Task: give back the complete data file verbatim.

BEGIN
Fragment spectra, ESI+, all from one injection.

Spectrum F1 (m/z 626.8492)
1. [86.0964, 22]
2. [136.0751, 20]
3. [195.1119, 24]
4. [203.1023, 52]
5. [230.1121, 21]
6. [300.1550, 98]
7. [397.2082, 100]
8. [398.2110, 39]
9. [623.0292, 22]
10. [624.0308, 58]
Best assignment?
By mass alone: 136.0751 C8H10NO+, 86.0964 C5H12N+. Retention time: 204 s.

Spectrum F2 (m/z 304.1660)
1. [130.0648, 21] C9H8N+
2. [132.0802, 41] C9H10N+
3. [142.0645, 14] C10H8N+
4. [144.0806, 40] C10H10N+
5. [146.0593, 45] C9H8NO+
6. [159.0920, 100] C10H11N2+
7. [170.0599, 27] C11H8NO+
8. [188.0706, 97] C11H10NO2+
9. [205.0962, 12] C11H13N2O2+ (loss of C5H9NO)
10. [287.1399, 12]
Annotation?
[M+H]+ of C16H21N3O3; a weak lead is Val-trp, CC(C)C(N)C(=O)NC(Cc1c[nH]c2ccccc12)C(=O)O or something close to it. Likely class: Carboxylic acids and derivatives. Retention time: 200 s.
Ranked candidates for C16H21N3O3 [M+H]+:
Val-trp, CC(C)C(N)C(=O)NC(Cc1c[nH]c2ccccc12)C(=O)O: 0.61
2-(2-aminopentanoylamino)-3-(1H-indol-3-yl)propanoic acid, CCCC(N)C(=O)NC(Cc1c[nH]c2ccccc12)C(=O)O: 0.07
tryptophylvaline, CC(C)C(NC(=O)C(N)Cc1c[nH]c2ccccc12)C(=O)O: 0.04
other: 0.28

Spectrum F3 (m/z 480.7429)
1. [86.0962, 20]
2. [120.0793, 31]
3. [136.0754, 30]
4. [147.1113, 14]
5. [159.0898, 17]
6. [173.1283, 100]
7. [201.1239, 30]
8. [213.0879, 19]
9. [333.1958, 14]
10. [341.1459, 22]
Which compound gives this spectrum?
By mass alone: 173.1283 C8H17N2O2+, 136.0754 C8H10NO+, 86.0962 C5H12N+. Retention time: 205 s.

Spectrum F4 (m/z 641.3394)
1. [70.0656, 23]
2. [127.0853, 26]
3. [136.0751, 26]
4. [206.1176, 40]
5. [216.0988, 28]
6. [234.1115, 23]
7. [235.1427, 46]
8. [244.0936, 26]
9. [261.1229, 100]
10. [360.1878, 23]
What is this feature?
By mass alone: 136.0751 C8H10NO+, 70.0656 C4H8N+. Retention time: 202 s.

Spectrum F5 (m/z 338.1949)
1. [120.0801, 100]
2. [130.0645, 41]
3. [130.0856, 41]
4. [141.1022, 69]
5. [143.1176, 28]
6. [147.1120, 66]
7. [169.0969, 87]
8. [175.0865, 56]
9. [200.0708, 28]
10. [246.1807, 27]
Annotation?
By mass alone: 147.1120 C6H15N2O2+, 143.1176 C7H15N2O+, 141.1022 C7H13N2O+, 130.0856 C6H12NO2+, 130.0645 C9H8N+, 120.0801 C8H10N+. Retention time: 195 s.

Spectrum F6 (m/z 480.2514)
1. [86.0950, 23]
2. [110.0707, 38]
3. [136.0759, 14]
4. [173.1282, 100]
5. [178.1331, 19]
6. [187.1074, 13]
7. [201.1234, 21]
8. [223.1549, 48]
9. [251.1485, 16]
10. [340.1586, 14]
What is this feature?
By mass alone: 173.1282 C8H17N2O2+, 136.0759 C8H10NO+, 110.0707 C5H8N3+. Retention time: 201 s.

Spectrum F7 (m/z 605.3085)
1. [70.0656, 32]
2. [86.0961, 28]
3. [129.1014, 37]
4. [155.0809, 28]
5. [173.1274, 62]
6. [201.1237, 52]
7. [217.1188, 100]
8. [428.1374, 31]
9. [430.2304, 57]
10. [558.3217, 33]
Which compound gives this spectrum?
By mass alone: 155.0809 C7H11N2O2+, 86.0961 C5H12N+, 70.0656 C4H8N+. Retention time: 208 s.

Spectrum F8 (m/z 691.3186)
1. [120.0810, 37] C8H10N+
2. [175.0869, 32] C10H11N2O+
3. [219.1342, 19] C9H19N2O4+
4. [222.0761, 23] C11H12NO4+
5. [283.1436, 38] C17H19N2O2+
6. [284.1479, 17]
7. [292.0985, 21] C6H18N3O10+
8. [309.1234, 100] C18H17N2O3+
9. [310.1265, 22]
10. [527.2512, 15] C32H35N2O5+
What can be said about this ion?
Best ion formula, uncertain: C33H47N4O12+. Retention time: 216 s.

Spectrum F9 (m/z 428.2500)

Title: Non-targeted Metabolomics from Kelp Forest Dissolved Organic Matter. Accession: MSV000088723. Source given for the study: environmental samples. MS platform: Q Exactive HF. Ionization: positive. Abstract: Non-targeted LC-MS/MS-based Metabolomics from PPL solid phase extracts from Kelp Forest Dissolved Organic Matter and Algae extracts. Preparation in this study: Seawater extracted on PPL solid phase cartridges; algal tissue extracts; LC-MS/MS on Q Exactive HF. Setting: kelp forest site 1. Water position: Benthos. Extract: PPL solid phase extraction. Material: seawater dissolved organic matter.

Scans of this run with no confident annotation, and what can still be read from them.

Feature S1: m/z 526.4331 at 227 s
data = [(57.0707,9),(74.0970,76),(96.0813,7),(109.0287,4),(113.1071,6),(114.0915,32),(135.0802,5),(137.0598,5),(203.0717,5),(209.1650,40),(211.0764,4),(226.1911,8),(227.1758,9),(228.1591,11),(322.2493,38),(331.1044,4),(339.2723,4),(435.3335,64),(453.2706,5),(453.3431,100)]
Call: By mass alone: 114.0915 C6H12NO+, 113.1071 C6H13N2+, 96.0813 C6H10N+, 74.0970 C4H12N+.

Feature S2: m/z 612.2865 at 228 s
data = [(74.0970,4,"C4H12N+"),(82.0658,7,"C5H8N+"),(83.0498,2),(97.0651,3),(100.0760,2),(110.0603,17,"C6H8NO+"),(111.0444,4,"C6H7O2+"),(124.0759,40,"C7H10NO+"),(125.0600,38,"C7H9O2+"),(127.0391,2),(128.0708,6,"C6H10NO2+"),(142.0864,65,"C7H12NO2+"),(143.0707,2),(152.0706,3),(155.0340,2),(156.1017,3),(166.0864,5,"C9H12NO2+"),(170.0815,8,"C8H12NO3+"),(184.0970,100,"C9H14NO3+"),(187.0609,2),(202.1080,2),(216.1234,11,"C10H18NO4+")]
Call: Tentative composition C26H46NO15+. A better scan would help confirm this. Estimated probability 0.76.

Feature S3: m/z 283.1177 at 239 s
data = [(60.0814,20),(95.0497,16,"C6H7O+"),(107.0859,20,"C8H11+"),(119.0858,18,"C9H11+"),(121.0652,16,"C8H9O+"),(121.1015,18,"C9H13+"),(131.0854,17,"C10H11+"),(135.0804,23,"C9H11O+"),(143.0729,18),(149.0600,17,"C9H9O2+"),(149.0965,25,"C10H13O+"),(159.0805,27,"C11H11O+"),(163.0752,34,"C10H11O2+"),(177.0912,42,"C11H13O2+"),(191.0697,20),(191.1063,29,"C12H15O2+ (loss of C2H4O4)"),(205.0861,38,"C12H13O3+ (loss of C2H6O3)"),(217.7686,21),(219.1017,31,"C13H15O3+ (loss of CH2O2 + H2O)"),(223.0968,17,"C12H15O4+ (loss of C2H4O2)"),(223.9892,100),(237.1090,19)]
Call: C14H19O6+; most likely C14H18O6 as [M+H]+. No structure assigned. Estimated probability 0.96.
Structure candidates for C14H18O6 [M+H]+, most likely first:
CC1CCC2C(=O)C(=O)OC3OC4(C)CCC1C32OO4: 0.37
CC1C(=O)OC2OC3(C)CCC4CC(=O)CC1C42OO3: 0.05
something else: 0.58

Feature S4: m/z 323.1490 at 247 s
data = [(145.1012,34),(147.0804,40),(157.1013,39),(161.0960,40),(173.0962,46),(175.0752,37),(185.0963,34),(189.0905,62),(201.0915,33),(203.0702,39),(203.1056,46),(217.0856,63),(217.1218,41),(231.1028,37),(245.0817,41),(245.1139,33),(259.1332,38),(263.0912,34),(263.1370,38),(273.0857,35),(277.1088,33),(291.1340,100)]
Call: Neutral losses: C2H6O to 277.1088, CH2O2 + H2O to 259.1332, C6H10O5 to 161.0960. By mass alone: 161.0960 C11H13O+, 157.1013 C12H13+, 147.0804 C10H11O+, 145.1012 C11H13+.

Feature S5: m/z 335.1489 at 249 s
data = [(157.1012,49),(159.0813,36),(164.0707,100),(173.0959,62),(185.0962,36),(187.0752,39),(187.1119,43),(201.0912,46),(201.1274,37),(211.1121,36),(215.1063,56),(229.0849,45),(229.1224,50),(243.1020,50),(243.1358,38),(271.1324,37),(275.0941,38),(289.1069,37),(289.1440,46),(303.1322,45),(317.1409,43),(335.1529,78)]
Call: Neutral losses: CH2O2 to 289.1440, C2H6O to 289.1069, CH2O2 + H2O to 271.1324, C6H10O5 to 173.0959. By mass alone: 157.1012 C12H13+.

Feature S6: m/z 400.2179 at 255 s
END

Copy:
Fragment spectra, ESI+, all from one injection.

Spectrum F1 (m/z 626.8492)
1. [86.0964, 22]
2. [136.0751, 20]
3. [195.1119, 24]
4. [203.1023, 52]
5. [230.1121, 21]
6. [300.1550, 98]
7. [397.2082, 100]
8. [398.2110, 39]
9. [623.0292, 22]
10. [624.0308, 58]
Best assignment?
By mass alone: 136.0751 C8H10NO+, 86.0964 C5H12N+. Retention time: 204 s.

Spectrum F2 (m/z 304.1660)
1. [130.0648, 21] C9H8N+
2. [132.0802, 41] C9H10N+
3. [142.0645, 14] C10H8N+
4. [144.0806, 40] C10H10N+
5. [146.0593, 45] C9H8NO+
6. [159.0920, 100] C10H11N2+
7. [170.0599, 27] C11H8NO+
8. [188.0706, 97] C11H10NO2+
9. [205.0962, 12] C11H13N2O2+ (loss of C5H9NO)
10. [287.1399, 12]
Annotation?
[M+H]+ of C16H21N3O3; a weak lead is Val-trp, CC(C)C(N)C(=O)NC(Cc1c[nH]c2ccccc12)C(=O)O or something close to it. Likely class: Carboxylic acids and derivatives. Retention time: 200 s.
Ranked candidates for C16H21N3O3 [M+H]+:
Val-trp, CC(C)C(N)C(=O)NC(Cc1c[nH]c2ccccc12)C(=O)O: 0.61
2-(2-aminopentanoylamino)-3-(1H-indol-3-yl)propanoic acid, CCCC(N)C(=O)NC(Cc1c[nH]c2ccccc12)C(=O)O: 0.07
tryptophylvaline, CC(C)C(NC(=O)C(N)Cc1c[nH]c2ccccc12)C(=O)O: 0.04
other: 0.28

Spectrum F3 (m/z 480.7429)
1. [86.0962, 20]
2. [120.0793, 31]
3. [136.0754, 30]
4. [147.1113, 14]
5. [159.0898, 17]
6. [173.1283, 100]
7. [201.1239, 30]
8. [213.0879, 19]
9. [333.1958, 14]
10. [341.1459, 22]
Which compound gives this spectrum?
By mass alone: 173.1283 C8H17N2O2+, 136.0754 C8H10NO+, 86.0962 C5H12N+. Retention time: 205 s.

Spectrum F4 (m/z 641.3394)
1. [70.0656, 23]
2. [127.0853, 26]
3. [136.0751, 26]
4. [206.1176, 40]
5. [216.0988, 28]
6. [234.1115, 23]
7. [235.1427, 46]
8. [244.0936, 26]
9. [261.1229, 100]
10. [360.1878, 23]
What is this feature?
By mass alone: 136.0751 C8H10NO+, 70.0656 C4H8N+. Retention time: 202 s.

Spectrum F5 (m/z 338.1949)
1. [120.0801, 100]
2. [130.0645, 41]
3. [130.0856, 41]
4. [141.1022, 69]
5. [143.1176, 28]
6. [147.1120, 66]
7. [169.0969, 87]
8. [175.0865, 56]
9. [200.0708, 28]
10. [246.1807, 27]
Annotation?
By mass alone: 147.1120 C6H15N2O2+, 143.1176 C7H15N2O+, 141.1022 C7H13N2O+, 130.0856 C6H12NO2+, 130.0645 C9H8N+, 120.0801 C8H10N+. Retention time: 195 s.

Spectrum F6 (m/z 480.2514)
1. [86.0950, 23]
2. [110.0707, 38]
3. [136.0759, 14]
4. [173.1282, 100]
5. [178.1331, 19]
6. [187.1074, 13]
7. [201.1234, 21]
8. [223.1549, 48]
9. [251.1485, 16]
10. [340.1586, 14]
What is this feature?
By mass alone: 173.1282 C8H17N2O2+, 136.0759 C8H10NO+, 110.0707 C5H8N3+. Retention time: 201 s.

Spectrum F7 (m/z 605.3085)
1. [70.0656, 32]
2. [86.0961, 28]
3. [129.1014, 37]
4. [155.0809, 28]
5. [173.1274, 62]
6. [201.1237, 52]
7. [217.1188, 100]
8. [428.1374, 31]
9. [430.2304, 57]
10. [558.3217, 33]
Which compound gives this spectrum?
By mass alone: 155.0809 C7H11N2O2+, 86.0961 C5H12N+, 70.0656 C4H8N+. Retention time: 208 s.

Spectrum F8 (m/z 691.3186)
1. [120.0810, 37] C8H10N+
2. [175.0869, 32] C10H11N2O+
3. [219.1342, 19] C9H19N2O4+
4. [222.0761, 23] C11H12NO4+
5. [283.1436, 38] C17H19N2O2+
6. [284.1479, 17]
7. [292.0985, 21] C6H18N3O10+
8. [309.1234, 100] C18H17N2O3+
9. [310.1265, 22]
10. [527.2512, 15] C32H35N2O5+
What can be said about this ion?
Best ion formula, uncertain: C33H47N4O12+. Retention time: 216 s.

Spectrum F9 (m/z 428.2500)

Title: Non-targeted Metabolomics from Kelp Forest Dissolved Organic Matter. Accession: MSV000088723. Source given for the study: environmental samples. MS platform: Q Exactive HF. Ionization: positive. Abstract: Non-targeted LC-MS/MS-based Metabolomics from PPL solid phase extracts from Kelp Forest Dissolved Organic Matter and Algae extracts. Preparation in this study: Seawater extracted on PPL solid phase cartridges; algal tissue extracts; LC-MS/MS on Q Exactive HF. Setting: kelp forest site 1. Water position: Benthos. Extract: PPL solid phase extraction. Material: seawater dissolved organic matter.

Scans of this run with no confident annotation, and what can still be read from them.

Feature S1: m/z 526.4331 at 227 s
data = [(57.0707,9),(74.0970,76),(96.0813,7),(109.0287,4),(113.1071,6),(114.0915,32),(135.0802,5),(137.0598,5),(203.0717,5),(209.1650,40),(211.0764,4),(226.1911,8),(227.1758,9),(228.1591,11),(322.2493,38),(331.1044,4),(339.2723,4),(435.3335,64),(453.2706,5),(453.3431,100)]
Call: By mass alone: 114.0915 C6H12NO+, 113.1071 C6H13N2+, 96.0813 C6H10N+, 74.0970 C4H12N+.

Feature S2: m/z 612.2865 at 228 s
data = [(74.0970,4,"C4H12N+"),(82.0658,7,"C5H8N+"),(83.0498,2),(97.0651,3),(100.0760,2),(110.0603,17,"C6H8NO+"),(111.0444,4,"C6H7O2+"),(124.0759,40,"C7H10NO+"),(125.0600,38,"C7H9O2+"),(127.0391,2),(128.0708,6,"C6H10NO2+"),(142.0864,65,"C7H12NO2+"),(143.0707,2),(152.0706,3),(155.0340,2),(156.1017,3),(166.0864,5,"C9H12NO2+"),(170.0815,8,"C8H12NO3+"),(184.0970,100,"C9H14NO3+"),(187.0609,2),(202.1080,2),(216.1234,11,"C10H18NO4+")]
Call: Tentative composition C26H46NO15+. A better scan would help confirm this. Estimated probability 0.76.

Feature S3: m/z 283.1177 at 239 s
data = [(60.0814,20),(95.0497,16,"C6H7O+"),(107.0859,20,"C8H11+"),(119.0858,18,"C9H11+"),(121.0652,16,"C8H9O+"),(121.1015,18,"C9H13+"),(131.0854,17,"C10H11+"),(135.0804,23,"C9H11O+"),(143.0729,18),(149.0600,17,"C9H9O2+"),(149.0965,25,"C10H13O+"),(159.0805,27,"C11H11O+"),(163.0752,34,"C10H11O2+"),(177.0912,42,"C11H13O2+"),(191.0697,20),(191.1063,29,"C12H15O2+ (loss of C2H4O4)"),(205.0861,38,"C12H13O3+ (loss of C2H6O3)"),(217.7686,21),(219.1017,31,"C13H15O3+ (loss of CH2O2 + H2O)"),(223.0968,17,"C12H15O4+ (loss of C2H4O2)"),(223.9892,100),(237.1090,19)]
Call: C14H19O6+; most likely C14H18O6 as [M+H]+. No structure assigned. Estimated probability 0.96.
Structure candidates for C14H18O6 [M+H]+, most likely first:
CC1CCC2C(=O)C(=O)OC3OC4(C)CCC1C32OO4: 0.37
CC1C(=O)OC2OC3(C)CCC4CC(=O)CC1C42OO3: 0.05
something else: 0.58

Feature S4: m/z 323.1490 at 247 s
data = [(145.1012,34),(147.0804,40),(157.1013,39),(161.0960,40),(173.0962,46),(175.0752,37),(185.0963,34),(189.0905,62),(201.0915,33),(203.0702,39),(203.1056,46),(217.0856,63),(217.1218,41),(231.1028,37),(245.0817,41),(245.1139,33),(259.1332,38),(263.0912,34),(263.1370,38),(273.0857,35),(277.1088,33),(291.1340,100)]
Call: Neutral losses: C2H6O to 277.1088, CH2O2 + H2O to 259.1332, C6H10O5 to 161.0960. By mass alone: 161.0960 C11H13O+, 157.1013 C12H13+, 147.0804 C10H11O+, 145.1012 C11H13+.

Feature S5: m/z 335.1489 at 249 s
data = [(157.1012,49),(159.0813,36),(164.0707,100),(173.0959,62),(185.0962,36),(187.0752,39),(187.1119,43),(201.0912,46),(201.1274,37),(211.1121,36),(215.1063,56),(229.0849,45),(229.1224,50),(243.1020,50),(243.1358,38),(271.1324,37),(275.0941,38),(289.1069,37),(289.1440,46),(303.1322,45),(317.1409,43),(335.1529,78)]
Call: Neutral losses: CH2O2 to 289.1440, C2H6O to 289.1069, CH2O2 + H2O to 271.1324, C6H10O5 to 173.0959. By mass alone: 157.1012 C12H13+.

Feature S6: m/z 400.2179 at 255 s